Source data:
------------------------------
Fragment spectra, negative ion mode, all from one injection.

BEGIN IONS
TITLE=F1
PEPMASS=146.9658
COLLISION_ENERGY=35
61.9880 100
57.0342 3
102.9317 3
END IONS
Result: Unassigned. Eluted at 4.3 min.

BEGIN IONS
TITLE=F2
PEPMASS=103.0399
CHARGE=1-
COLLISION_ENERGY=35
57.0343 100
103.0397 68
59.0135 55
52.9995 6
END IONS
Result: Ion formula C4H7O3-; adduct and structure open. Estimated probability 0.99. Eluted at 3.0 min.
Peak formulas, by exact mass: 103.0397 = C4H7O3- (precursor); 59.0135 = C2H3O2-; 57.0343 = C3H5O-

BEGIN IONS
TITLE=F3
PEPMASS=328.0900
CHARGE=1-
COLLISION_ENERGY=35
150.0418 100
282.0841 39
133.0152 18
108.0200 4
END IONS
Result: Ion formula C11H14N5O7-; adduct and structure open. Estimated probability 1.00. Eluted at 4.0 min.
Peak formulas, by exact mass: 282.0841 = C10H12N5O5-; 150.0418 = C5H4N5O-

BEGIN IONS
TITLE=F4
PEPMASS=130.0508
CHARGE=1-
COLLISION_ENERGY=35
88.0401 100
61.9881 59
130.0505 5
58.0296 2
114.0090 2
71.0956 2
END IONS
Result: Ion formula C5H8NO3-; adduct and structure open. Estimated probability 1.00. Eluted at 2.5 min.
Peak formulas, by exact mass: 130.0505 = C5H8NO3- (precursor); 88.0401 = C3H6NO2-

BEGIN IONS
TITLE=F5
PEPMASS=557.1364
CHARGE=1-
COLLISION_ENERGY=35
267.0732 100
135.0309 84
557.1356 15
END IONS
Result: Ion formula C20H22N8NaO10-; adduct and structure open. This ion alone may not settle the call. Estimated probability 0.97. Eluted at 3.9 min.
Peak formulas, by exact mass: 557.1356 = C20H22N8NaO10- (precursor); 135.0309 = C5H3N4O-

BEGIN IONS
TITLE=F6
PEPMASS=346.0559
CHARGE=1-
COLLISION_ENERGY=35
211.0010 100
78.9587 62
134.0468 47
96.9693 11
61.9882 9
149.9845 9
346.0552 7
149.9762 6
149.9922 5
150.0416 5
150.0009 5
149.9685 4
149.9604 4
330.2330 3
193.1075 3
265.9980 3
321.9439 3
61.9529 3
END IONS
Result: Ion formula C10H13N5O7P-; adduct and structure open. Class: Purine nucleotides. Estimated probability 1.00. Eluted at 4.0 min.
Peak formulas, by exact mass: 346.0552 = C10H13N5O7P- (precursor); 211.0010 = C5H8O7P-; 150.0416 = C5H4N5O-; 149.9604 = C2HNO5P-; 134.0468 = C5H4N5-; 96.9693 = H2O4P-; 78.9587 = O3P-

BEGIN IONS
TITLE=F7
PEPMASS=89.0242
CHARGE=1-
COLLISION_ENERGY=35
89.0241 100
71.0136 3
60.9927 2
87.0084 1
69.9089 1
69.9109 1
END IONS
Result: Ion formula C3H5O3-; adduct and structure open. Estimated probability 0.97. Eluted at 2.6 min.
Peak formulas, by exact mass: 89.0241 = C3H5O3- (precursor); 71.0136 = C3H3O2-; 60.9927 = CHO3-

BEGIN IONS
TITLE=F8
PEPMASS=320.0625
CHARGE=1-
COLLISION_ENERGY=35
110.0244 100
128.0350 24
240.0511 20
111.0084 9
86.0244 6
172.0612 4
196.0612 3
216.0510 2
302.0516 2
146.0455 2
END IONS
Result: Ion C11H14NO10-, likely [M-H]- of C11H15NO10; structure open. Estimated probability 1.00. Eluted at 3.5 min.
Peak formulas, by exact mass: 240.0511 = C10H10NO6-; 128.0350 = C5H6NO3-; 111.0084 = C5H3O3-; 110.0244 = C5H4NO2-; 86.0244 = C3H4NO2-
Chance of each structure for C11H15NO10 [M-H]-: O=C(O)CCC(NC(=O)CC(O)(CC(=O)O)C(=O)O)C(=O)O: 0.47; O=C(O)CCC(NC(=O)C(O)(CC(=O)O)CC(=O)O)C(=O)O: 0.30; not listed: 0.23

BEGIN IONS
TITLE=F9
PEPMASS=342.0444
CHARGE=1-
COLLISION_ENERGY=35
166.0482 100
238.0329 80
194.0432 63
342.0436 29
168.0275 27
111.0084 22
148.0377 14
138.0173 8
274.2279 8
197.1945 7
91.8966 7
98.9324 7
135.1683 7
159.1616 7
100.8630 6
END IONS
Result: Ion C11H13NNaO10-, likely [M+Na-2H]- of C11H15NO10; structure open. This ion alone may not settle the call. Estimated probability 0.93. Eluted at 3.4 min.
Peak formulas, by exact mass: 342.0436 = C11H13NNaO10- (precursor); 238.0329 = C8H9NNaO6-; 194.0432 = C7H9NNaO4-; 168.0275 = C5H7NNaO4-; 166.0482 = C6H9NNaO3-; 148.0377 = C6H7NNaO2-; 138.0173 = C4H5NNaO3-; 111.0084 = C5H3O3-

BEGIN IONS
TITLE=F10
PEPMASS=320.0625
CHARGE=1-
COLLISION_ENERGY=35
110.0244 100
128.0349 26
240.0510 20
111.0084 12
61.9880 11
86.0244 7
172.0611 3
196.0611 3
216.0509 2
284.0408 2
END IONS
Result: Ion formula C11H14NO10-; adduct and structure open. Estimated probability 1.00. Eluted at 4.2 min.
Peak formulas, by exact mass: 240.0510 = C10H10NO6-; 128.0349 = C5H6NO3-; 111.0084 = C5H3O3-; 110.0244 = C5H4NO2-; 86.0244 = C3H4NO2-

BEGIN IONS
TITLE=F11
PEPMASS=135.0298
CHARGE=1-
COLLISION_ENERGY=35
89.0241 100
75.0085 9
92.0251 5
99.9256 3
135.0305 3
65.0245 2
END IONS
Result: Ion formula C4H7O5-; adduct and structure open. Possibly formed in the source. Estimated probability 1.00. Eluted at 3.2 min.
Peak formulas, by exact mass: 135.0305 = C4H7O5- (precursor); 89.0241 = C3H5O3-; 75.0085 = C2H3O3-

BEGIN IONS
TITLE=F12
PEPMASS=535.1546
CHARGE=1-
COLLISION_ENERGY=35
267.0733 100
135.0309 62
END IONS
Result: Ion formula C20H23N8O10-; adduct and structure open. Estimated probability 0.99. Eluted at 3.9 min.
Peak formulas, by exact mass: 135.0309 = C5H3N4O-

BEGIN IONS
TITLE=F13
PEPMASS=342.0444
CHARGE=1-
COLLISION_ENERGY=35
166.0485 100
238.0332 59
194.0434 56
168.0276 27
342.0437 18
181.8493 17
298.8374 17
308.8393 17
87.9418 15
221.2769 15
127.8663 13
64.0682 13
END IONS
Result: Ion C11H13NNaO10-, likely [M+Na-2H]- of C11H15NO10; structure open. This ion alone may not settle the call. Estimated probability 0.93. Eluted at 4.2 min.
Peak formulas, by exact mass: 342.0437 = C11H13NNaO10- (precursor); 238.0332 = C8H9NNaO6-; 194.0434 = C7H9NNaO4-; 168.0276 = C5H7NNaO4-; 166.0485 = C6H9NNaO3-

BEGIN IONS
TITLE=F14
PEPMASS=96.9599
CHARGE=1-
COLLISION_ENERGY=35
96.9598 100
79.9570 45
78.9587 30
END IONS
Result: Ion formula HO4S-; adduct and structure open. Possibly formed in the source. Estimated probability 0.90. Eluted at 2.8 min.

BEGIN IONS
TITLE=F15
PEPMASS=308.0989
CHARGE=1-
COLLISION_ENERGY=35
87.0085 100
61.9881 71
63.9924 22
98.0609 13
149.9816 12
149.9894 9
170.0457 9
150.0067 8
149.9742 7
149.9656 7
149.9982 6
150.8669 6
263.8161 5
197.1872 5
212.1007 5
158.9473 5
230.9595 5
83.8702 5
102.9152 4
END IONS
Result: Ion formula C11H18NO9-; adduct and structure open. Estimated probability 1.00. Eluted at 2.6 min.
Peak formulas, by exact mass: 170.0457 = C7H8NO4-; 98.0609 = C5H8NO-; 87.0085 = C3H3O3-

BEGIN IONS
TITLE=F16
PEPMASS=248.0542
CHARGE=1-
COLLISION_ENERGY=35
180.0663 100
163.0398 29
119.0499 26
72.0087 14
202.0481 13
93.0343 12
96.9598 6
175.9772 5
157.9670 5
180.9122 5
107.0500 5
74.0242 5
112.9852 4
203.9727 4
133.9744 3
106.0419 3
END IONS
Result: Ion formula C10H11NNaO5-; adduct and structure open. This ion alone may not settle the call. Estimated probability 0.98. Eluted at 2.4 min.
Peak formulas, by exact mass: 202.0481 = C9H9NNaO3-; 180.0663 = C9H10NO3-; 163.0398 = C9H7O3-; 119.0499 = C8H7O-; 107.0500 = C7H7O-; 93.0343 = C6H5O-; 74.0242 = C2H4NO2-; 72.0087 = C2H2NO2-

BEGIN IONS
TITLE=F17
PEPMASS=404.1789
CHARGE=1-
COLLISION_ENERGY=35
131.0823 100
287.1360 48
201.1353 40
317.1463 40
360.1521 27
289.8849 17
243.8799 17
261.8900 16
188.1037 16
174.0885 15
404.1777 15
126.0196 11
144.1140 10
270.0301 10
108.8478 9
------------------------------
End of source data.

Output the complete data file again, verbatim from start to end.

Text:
Fragment spectra, negative ion mode, all from one injection.

BEGIN IONS
TITLE=F1
PEPMASS=146.9658
COLLISION_ENERGY=35
61.9880 100
57.0342 3
102.9317 3
END IONS
Result: Unassigned. Eluted at 4.3 min.

BEGIN IONS
TITLE=F2
PEPMASS=103.0399
CHARGE=1-
COLLISION_ENERGY=35
57.0343 100
103.0397 68
59.0135 55
52.9995 6
END IONS
Result: Ion formula C4H7O3-; adduct and structure open. Estimated probability 0.99. Eluted at 3.0 min.
Peak formulas, by exact mass: 103.0397 = C4H7O3- (precursor); 59.0135 = C2H3O2-; 57.0343 = C3H5O-

BEGIN IONS
TITLE=F3
PEPMASS=328.0900
CHARGE=1-
COLLISION_ENERGY=35
150.0418 100
282.0841 39
133.0152 18
108.0200 4
END IONS
Result: Ion formula C11H14N5O7-; adduct and structure open. Estimated probability 1.00. Eluted at 4.0 min.
Peak formulas, by exact mass: 282.0841 = C10H12N5O5-; 150.0418 = C5H4N5O-

BEGIN IONS
TITLE=F4
PEPMASS=130.0508
CHARGE=1-
COLLISION_ENERGY=35
88.0401 100
61.9881 59
130.0505 5
58.0296 2
114.0090 2
71.0956 2
END IONS
Result: Ion formula C5H8NO3-; adduct and structure open. Estimated probability 1.00. Eluted at 2.5 min.
Peak formulas, by exact mass: 130.0505 = C5H8NO3- (precursor); 88.0401 = C3H6NO2-

BEGIN IONS
TITLE=F5
PEPMASS=557.1364
CHARGE=1-
COLLISION_ENERGY=35
267.0732 100
135.0309 84
557.1356 15
END IONS
Result: Ion formula C20H22N8NaO10-; adduct and structure open. This ion alone may not settle the call. Estimated probability 0.97. Eluted at 3.9 min.
Peak formulas, by exact mass: 557.1356 = C20H22N8NaO10- (precursor); 135.0309 = C5H3N4O-

BEGIN IONS
TITLE=F6
PEPMASS=346.0559
CHARGE=1-
COLLISION_ENERGY=35
211.0010 100
78.9587 62
134.0468 47
96.9693 11
61.9882 9
149.9845 9
346.0552 7
149.9762 6
149.9922 5
150.0416 5
150.0009 5
149.9685 4
149.9604 4
330.2330 3
193.1075 3
265.9980 3
321.9439 3
61.9529 3
END IONS
Result: Ion formula C10H13N5O7P-; adduct and structure open. Class: Purine nucleotides. Estimated probability 1.00. Eluted at 4.0 min.
Peak formulas, by exact mass: 346.0552 = C10H13N5O7P- (precursor); 211.0010 = C5H8O7P-; 150.0416 = C5H4N5O-; 149.9604 = C2HNO5P-; 134.0468 = C5H4N5-; 96.9693 = H2O4P-; 78.9587 = O3P-

BEGIN IONS
TITLE=F7
PEPMASS=89.0242
CHARGE=1-
COLLISION_ENERGY=35
89.0241 100
71.0136 3
60.9927 2
87.0084 1
69.9089 1
69.9109 1
END IONS
Result: Ion formula C3H5O3-; adduct and structure open. Estimated probability 0.97. Eluted at 2.6 min.
Peak formulas, by exact mass: 89.0241 = C3H5O3- (precursor); 71.0136 = C3H3O2-; 60.9927 = CHO3-

BEGIN IONS
TITLE=F8
PEPMASS=320.0625
CHARGE=1-
COLLISION_ENERGY=35
110.0244 100
128.0350 24
240.0511 20
111.0084 9
86.0244 6
172.0612 4
196.0612 3
216.0510 2
302.0516 2
146.0455 2
END IONS
Result: Ion C11H14NO10-, likely [M-H]- of C11H15NO10; structure open. Estimated probability 1.00. Eluted at 3.5 min.
Peak formulas, by exact mass: 240.0511 = C10H10NO6-; 128.0350 = C5H6NO3-; 111.0084 = C5H3O3-; 110.0244 = C5H4NO2-; 86.0244 = C3H4NO2-
Chance of each structure for C11H15NO10 [M-H]-: O=C(O)CCC(NC(=O)CC(O)(CC(=O)O)C(=O)O)C(=O)O: 0.47; O=C(O)CCC(NC(=O)C(O)(CC(=O)O)CC(=O)O)C(=O)O: 0.30; not listed: 0.23

BEGIN IONS
TITLE=F9
PEPMASS=342.0444
CHARGE=1-
COLLISION_ENERGY=35
166.0482 100
238.0329 80
194.0432 63
342.0436 29
168.0275 27
111.0084 22
148.0377 14
138.0173 8
274.2279 8
197.1945 7
91.8966 7
98.9324 7
135.1683 7
159.1616 7
100.8630 6
END IONS
Result: Ion C11H13NNaO10-, likely [M+Na-2H]- of C11H15NO10; structure open. This ion alone may not settle the call. Estimated probability 0.93. Eluted at 3.4 min.
Peak formulas, by exact mass: 342.0436 = C11H13NNaO10- (precursor); 238.0329 = C8H9NNaO6-; 194.0432 = C7H9NNaO4-; 168.0275 = C5H7NNaO4-; 166.0482 = C6H9NNaO3-; 148.0377 = C6H7NNaO2-; 138.0173 = C4H5NNaO3-; 111.0084 = C5H3O3-

BEGIN IONS
TITLE=F10
PEPMASS=320.0625
CHARGE=1-
COLLISION_ENERGY=35
110.0244 100
128.0349 26
240.0510 20
111.0084 12
61.9880 11
86.0244 7
172.0611 3
196.0611 3
216.0509 2
284.0408 2
END IONS
Result: Ion formula C11H14NO10-; adduct and structure open. Estimated probability 1.00. Eluted at 4.2 min.
Peak formulas, by exact mass: 240.0510 = C10H10NO6-; 128.0349 = C5H6NO3-; 111.0084 = C5H3O3-; 110.0244 = C5H4NO2-; 86.0244 = C3H4NO2-

BEGIN IONS
TITLE=F11
PEPMASS=135.0298
CHARGE=1-
COLLISION_ENERGY=35
89.0241 100
75.0085 9
92.0251 5
99.9256 3
135.0305 3
65.0245 2
END IONS
Result: Ion formula C4H7O5-; adduct and structure open. Possibly formed in the source. Estimated probability 1.00. Eluted at 3.2 min.
Peak formulas, by exact mass: 135.0305 = C4H7O5- (precursor); 89.0241 = C3H5O3-; 75.0085 = C2H3O3-

BEGIN IONS
TITLE=F12
PEPMASS=535.1546
CHARGE=1-
COLLISION_ENERGY=35
267.0733 100
135.0309 62
END IONS
Result: Ion formula C20H23N8O10-; adduct and structure open. Estimated probability 0.99. Eluted at 3.9 min.
Peak formulas, by exact mass: 135.0309 = C5H3N4O-

BEGIN IONS
TITLE=F13
PEPMASS=342.0444
CHARGE=1-
COLLISION_ENERGY=35
166.0485 100
238.0332 59
194.0434 56
168.0276 27
342.0437 18
181.8493 17
298.8374 17
308.8393 17
87.9418 15
221.2769 15
127.8663 13
64.0682 13
END IONS
Result: Ion C11H13NNaO10-, likely [M+Na-2H]- of C11H15NO10; structure open. This ion alone may not settle the call. Estimated probability 0.93. Eluted at 4.2 min.
Peak formulas, by exact mass: 342.0437 = C11H13NNaO10- (precursor); 238.0332 = C8H9NNaO6-; 194.0434 = C7H9NNaO4-; 168.0276 = C5H7NNaO4-; 166.0485 = C6H9NNaO3-

BEGIN IONS
TITLE=F14
PEPMASS=96.9599
CHARGE=1-
COLLISION_ENERGY=35
96.9598 100
79.9570 45
78.9587 30
END IONS
Result: Ion formula HO4S-; adduct and structure open. Possibly formed in the source. Estimated probability 0.90. Eluted at 2.8 min.

BEGIN IONS
TITLE=F15
PEPMASS=308.0989
CHARGE=1-
COLLISION_ENERGY=35
87.0085 100
61.9881 71
63.9924 22
98.0609 13
149.9816 12
149.9894 9
170.0457 9
150.0067 8
149.9742 7
149.9656 7
149.9982 6
150.8669 6
263.8161 5
197.1872 5
212.1007 5
158.9473 5
230.9595 5
83.8702 5
102.9152 4
END IONS
Result: Ion formula C11H18NO9-; adduct and structure open. Estimated probability 1.00. Eluted at 2.6 min.
Peak formulas, by exact mass: 170.0457 = C7H8NO4-; 98.0609 = C5H8NO-; 87.0085 = C3H3O3-

BEGIN IONS
TITLE=F16
PEPMASS=248.0542
CHARGE=1-
COLLISION_ENERGY=35
180.0663 100
163.0398 29
119.0499 26
72.0087 14
202.0481 13
93.0343 12
96.9598 6
175.9772 5
157.9670 5
180.9122 5
107.0500 5
74.0242 5
112.9852 4
203.9727 4
133.9744 3
106.0419 3
END IONS
Result: Ion formula C10H11NNaO5-; adduct and structure open. This ion alone may not settle the call. Estimated probability 0.98. Eluted at 2.4 min.
Peak formulas, by exact mass: 202.0481 = C9H9NNaO3-; 180.0663 = C9H10NO3-; 163.0398 = C9H7O3-; 119.0499 = C8H7O-; 107.0500 = C7H7O-; 93.0343 = C6H5O-; 74.0242 = C2H4NO2-; 72.0087 = C2H2NO2-

BEGIN IONS
TITLE=F17
PEPMASS=404.1789
CHARGE=1-
COLLISION_ENERGY=35
131.0823 100
287.1360 48
201.1353 40
317.1463 40
360.1521 27
289.8849 17
243.8799 17
261.8900 16
188.1037 16
174.0885 15
404.1777 15
126.0196 11
144.1140 10
270.0301 10
108.8478 9